Wednesday

My roommate invited me to the Hamptons, but I can't/don't want to go. The faces of the people there remind me too much of scars.

Thursday

He wore his workout clothes around five, which suggests that he changed into them at the office. He is quite fit, but his arrangement suggests an almost accidental theme. He took out a gym bag and changed his shoes. I would be lying if I said they looked great, but the last time I looked at a pair of feet and felt pleased was in the shower.

Friday

Look-alikes:

Me, Audrey Hepburn's mediocre sister
My mom, Katie Couric
Him, An incredibly handsome velociraptor
Joann, a female birthed from Channing Tatum's embryo

The possibility of being someone else is the rabbit dogs chase around the Aqueduct.


Monday

What a weekend. I did not see him once, and I rode the subway back and forth too much. It used to be that the very first car was always the emptiest, but people caught on, and now it is as crowded as the others. Then a train crashed in Valhalla, and it was only those in the first car who perished in the flames. It goes back and forth like that.

Tuesday

He is back! On an impulse I sat down next to him. He looked up at me and smiled! He was reading The Interestings! (What crap!) I searched for what I would say, and it did not take me very long to come up with something that I believe we can all agree is compelling on the merits: "I'm Lisa. You are? Wait, don't tell me. I don't want to know."

Wednesday

Joann made me go to the Guggenheim. It is like being inside an egg, which leads to us spending most of our time there reading the wikipedia article about eggs. We need something to distract us because the Kandinsky exhibit is so bad.

Joann thinks it is best not to overthink a first date. "A great first date sets up too many unrealistic expectations," she says. She also believes you should always drink on a first date, as a sort of litmus test to find out if he is an alcoholic. Her last boyfriend drank too much, and his skin smelled like Crown Royal Apple.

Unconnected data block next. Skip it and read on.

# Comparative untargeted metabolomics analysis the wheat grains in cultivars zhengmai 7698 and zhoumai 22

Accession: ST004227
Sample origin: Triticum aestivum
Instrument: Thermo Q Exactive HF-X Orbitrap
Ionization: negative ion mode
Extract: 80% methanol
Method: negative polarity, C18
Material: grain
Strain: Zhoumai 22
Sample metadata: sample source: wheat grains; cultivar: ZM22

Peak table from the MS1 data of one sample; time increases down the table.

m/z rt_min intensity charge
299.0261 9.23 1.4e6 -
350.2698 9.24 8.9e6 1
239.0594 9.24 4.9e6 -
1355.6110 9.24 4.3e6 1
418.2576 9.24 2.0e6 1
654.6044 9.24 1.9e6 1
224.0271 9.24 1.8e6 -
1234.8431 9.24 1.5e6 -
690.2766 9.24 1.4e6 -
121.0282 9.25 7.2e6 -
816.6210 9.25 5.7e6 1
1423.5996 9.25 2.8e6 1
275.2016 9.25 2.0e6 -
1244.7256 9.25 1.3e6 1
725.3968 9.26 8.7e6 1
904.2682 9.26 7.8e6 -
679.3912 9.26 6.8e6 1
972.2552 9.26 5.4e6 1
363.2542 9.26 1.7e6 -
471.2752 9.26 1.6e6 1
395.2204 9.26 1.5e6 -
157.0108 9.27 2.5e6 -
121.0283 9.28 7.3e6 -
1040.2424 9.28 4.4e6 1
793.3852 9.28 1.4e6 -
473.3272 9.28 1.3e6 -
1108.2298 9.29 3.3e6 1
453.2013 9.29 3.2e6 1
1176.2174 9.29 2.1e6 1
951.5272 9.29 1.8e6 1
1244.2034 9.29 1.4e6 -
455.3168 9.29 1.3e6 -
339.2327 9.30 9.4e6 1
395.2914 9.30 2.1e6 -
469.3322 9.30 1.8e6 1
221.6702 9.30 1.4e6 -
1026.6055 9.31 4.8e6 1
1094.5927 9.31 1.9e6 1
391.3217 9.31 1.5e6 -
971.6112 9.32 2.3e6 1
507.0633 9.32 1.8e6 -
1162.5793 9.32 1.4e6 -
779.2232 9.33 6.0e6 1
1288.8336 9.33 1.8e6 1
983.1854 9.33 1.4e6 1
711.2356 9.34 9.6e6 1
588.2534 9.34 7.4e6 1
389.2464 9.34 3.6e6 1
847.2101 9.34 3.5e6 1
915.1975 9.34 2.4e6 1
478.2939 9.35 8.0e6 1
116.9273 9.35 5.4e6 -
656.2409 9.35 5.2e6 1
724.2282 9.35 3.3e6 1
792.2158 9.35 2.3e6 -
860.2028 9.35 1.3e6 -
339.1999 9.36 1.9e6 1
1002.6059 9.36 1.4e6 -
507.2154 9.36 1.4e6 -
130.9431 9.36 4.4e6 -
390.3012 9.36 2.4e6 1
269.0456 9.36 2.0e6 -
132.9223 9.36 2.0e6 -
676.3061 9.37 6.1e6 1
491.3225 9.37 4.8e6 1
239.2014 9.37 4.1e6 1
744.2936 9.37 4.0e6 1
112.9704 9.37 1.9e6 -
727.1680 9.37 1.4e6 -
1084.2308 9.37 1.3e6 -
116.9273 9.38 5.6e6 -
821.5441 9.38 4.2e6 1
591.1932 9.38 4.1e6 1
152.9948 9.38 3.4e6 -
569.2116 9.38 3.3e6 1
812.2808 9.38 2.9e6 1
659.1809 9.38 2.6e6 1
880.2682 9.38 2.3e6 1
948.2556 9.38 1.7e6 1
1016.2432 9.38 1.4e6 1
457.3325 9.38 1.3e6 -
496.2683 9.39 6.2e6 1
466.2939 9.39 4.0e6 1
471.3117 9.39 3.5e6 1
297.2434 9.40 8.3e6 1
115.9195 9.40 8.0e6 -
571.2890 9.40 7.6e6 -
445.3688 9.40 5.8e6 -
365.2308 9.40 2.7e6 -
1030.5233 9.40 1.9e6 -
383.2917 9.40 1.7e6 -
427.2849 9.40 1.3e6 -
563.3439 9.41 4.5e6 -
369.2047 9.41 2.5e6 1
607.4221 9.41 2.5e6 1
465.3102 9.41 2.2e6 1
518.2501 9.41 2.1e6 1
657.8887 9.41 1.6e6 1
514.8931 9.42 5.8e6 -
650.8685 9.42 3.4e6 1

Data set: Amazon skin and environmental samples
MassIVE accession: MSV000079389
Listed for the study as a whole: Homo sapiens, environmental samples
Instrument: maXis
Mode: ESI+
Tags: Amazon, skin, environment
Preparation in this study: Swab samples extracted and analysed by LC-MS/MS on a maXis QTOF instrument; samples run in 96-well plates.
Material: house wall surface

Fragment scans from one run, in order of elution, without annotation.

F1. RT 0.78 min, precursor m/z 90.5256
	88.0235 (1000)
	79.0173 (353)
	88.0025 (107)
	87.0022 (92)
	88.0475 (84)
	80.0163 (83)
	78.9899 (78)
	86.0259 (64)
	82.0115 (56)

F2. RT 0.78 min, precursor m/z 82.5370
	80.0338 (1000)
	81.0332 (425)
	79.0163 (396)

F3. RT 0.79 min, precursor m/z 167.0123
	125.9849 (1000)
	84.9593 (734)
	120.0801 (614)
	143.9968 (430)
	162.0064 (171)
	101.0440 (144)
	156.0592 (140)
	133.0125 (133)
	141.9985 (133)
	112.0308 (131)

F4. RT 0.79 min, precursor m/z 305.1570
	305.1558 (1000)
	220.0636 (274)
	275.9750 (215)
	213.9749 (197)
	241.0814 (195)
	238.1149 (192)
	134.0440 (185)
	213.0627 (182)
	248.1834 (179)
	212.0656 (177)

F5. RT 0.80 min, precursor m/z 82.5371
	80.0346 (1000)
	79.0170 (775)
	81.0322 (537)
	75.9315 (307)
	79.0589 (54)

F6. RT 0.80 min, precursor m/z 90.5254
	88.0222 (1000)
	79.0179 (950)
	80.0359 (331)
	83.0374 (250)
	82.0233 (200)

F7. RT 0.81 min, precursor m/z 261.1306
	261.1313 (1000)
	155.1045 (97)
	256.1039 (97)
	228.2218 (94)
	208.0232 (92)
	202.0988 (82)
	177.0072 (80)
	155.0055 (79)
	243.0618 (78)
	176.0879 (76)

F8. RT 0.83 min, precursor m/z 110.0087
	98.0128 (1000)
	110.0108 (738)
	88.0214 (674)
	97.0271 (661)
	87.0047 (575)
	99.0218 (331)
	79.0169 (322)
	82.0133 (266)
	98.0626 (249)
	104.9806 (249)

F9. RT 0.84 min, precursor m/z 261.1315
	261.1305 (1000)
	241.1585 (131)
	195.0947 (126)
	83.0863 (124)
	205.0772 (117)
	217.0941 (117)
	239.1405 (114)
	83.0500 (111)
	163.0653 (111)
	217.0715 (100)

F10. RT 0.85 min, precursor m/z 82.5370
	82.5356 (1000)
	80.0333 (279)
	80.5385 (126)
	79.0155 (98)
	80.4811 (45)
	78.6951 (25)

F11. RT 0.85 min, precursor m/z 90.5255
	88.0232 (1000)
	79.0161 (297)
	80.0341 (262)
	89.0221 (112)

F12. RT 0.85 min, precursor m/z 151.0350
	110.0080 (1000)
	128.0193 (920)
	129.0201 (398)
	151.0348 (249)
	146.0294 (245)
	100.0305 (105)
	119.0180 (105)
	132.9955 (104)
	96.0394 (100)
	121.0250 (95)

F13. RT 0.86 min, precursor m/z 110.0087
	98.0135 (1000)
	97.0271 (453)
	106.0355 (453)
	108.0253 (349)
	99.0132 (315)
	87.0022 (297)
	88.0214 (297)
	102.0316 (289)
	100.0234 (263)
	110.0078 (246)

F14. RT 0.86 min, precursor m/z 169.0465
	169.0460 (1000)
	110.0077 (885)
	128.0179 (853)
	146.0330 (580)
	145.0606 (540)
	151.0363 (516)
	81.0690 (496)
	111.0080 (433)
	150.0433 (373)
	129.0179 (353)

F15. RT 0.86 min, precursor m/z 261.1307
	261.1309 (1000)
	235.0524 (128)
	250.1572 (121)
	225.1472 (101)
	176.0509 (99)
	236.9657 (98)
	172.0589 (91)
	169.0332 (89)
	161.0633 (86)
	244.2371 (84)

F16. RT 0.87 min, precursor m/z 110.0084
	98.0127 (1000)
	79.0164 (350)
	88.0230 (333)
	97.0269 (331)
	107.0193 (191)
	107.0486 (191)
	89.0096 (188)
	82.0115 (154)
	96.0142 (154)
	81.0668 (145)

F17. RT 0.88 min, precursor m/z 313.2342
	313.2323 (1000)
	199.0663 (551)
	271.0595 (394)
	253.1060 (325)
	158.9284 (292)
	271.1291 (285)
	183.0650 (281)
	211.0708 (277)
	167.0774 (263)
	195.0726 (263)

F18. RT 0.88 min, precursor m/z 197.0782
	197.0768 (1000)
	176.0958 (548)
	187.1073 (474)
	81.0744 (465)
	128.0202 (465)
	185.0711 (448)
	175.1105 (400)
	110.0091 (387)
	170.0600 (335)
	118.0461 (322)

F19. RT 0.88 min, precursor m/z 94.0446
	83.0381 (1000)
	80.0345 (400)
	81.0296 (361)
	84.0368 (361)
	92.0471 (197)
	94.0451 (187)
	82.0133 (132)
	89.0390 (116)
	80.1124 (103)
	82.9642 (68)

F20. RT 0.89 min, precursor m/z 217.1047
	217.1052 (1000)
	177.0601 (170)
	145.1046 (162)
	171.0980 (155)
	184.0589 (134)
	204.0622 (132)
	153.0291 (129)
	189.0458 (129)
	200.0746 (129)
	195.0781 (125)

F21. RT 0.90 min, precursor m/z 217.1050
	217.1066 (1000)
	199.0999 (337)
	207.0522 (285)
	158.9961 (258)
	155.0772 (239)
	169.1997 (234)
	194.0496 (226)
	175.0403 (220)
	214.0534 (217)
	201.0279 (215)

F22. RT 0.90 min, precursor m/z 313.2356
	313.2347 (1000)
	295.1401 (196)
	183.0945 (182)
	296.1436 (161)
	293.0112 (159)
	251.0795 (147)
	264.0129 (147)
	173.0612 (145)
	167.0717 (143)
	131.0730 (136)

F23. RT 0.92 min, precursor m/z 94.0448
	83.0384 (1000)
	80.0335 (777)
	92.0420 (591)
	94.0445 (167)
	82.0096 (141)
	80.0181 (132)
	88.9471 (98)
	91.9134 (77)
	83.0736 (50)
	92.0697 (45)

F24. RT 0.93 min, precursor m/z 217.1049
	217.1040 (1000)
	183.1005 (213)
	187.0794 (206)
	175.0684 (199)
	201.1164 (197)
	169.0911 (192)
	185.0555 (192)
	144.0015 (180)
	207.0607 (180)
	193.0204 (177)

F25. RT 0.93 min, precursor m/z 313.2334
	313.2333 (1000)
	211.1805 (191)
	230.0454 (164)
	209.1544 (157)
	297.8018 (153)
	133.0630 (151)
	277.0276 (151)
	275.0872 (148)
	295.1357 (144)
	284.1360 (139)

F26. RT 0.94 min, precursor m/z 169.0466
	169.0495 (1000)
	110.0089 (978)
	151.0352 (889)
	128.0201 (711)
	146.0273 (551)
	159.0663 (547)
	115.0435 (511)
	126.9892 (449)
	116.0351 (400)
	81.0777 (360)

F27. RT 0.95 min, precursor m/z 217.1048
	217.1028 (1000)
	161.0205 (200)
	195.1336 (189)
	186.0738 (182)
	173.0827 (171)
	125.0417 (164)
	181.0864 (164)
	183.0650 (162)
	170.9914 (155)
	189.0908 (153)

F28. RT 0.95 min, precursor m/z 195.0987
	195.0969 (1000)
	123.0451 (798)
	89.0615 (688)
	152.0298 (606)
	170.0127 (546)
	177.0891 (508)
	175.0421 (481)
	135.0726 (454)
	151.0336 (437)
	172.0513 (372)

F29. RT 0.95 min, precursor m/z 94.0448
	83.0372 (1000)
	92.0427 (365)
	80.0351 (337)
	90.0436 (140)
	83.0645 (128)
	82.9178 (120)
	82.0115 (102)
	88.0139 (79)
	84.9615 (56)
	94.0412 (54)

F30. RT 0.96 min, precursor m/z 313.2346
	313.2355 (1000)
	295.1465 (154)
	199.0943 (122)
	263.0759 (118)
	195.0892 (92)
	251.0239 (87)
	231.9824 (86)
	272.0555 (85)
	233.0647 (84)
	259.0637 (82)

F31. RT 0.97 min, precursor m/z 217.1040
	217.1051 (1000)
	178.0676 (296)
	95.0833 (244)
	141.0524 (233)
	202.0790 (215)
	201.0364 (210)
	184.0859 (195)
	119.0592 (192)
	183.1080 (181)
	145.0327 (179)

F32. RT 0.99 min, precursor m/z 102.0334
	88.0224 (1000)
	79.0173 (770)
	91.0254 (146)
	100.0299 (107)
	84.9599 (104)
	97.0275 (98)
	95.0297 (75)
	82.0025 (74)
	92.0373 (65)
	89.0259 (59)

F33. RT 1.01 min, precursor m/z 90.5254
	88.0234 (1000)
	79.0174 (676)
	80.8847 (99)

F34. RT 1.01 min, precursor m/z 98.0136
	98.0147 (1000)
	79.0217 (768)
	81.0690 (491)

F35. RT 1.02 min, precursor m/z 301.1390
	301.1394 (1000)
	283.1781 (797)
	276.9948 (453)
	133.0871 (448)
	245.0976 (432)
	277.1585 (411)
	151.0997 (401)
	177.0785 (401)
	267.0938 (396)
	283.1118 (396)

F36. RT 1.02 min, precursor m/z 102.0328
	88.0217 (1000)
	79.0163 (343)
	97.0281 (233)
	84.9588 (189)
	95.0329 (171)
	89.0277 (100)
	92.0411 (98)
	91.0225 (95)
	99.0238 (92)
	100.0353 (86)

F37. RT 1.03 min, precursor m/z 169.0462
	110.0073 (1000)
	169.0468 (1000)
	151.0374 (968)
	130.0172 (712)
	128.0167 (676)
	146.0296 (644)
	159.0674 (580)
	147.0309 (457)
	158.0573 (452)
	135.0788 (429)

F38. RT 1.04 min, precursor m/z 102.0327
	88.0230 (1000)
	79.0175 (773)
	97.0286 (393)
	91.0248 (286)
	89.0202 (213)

Thursday

The date is on Saturday, so I just take the bus until then. Buses are full of divorced dads with their kids and seniors wrapping their wrists in gauze. Someone had the not-so-bright idea to put fabric on the seats instead of plastic, and it is all worn down and discolored, like hair dyed too many colors. When someone (a male) first asked me to describe myself, I found I could not do it. Since then I have put some real time into knowing what to say in response to that question. This makes it seem like I know who I am.

Friday

Joann and I cleaned the apartment today. We found three twenty dollar bills in the sofa cushion and paused the mopping for a real meal. She thinks they belonged to her ex-boyfriend. "Don't date a guy who is always losing things," she said. "It's a waste of time." I almost tell her that I lost a pair of earrings she gave me last year, but I decide to wait for a better time. They are probably on the first car of a train somewhere.

Saturday

How did it go? How did it go? How did it go?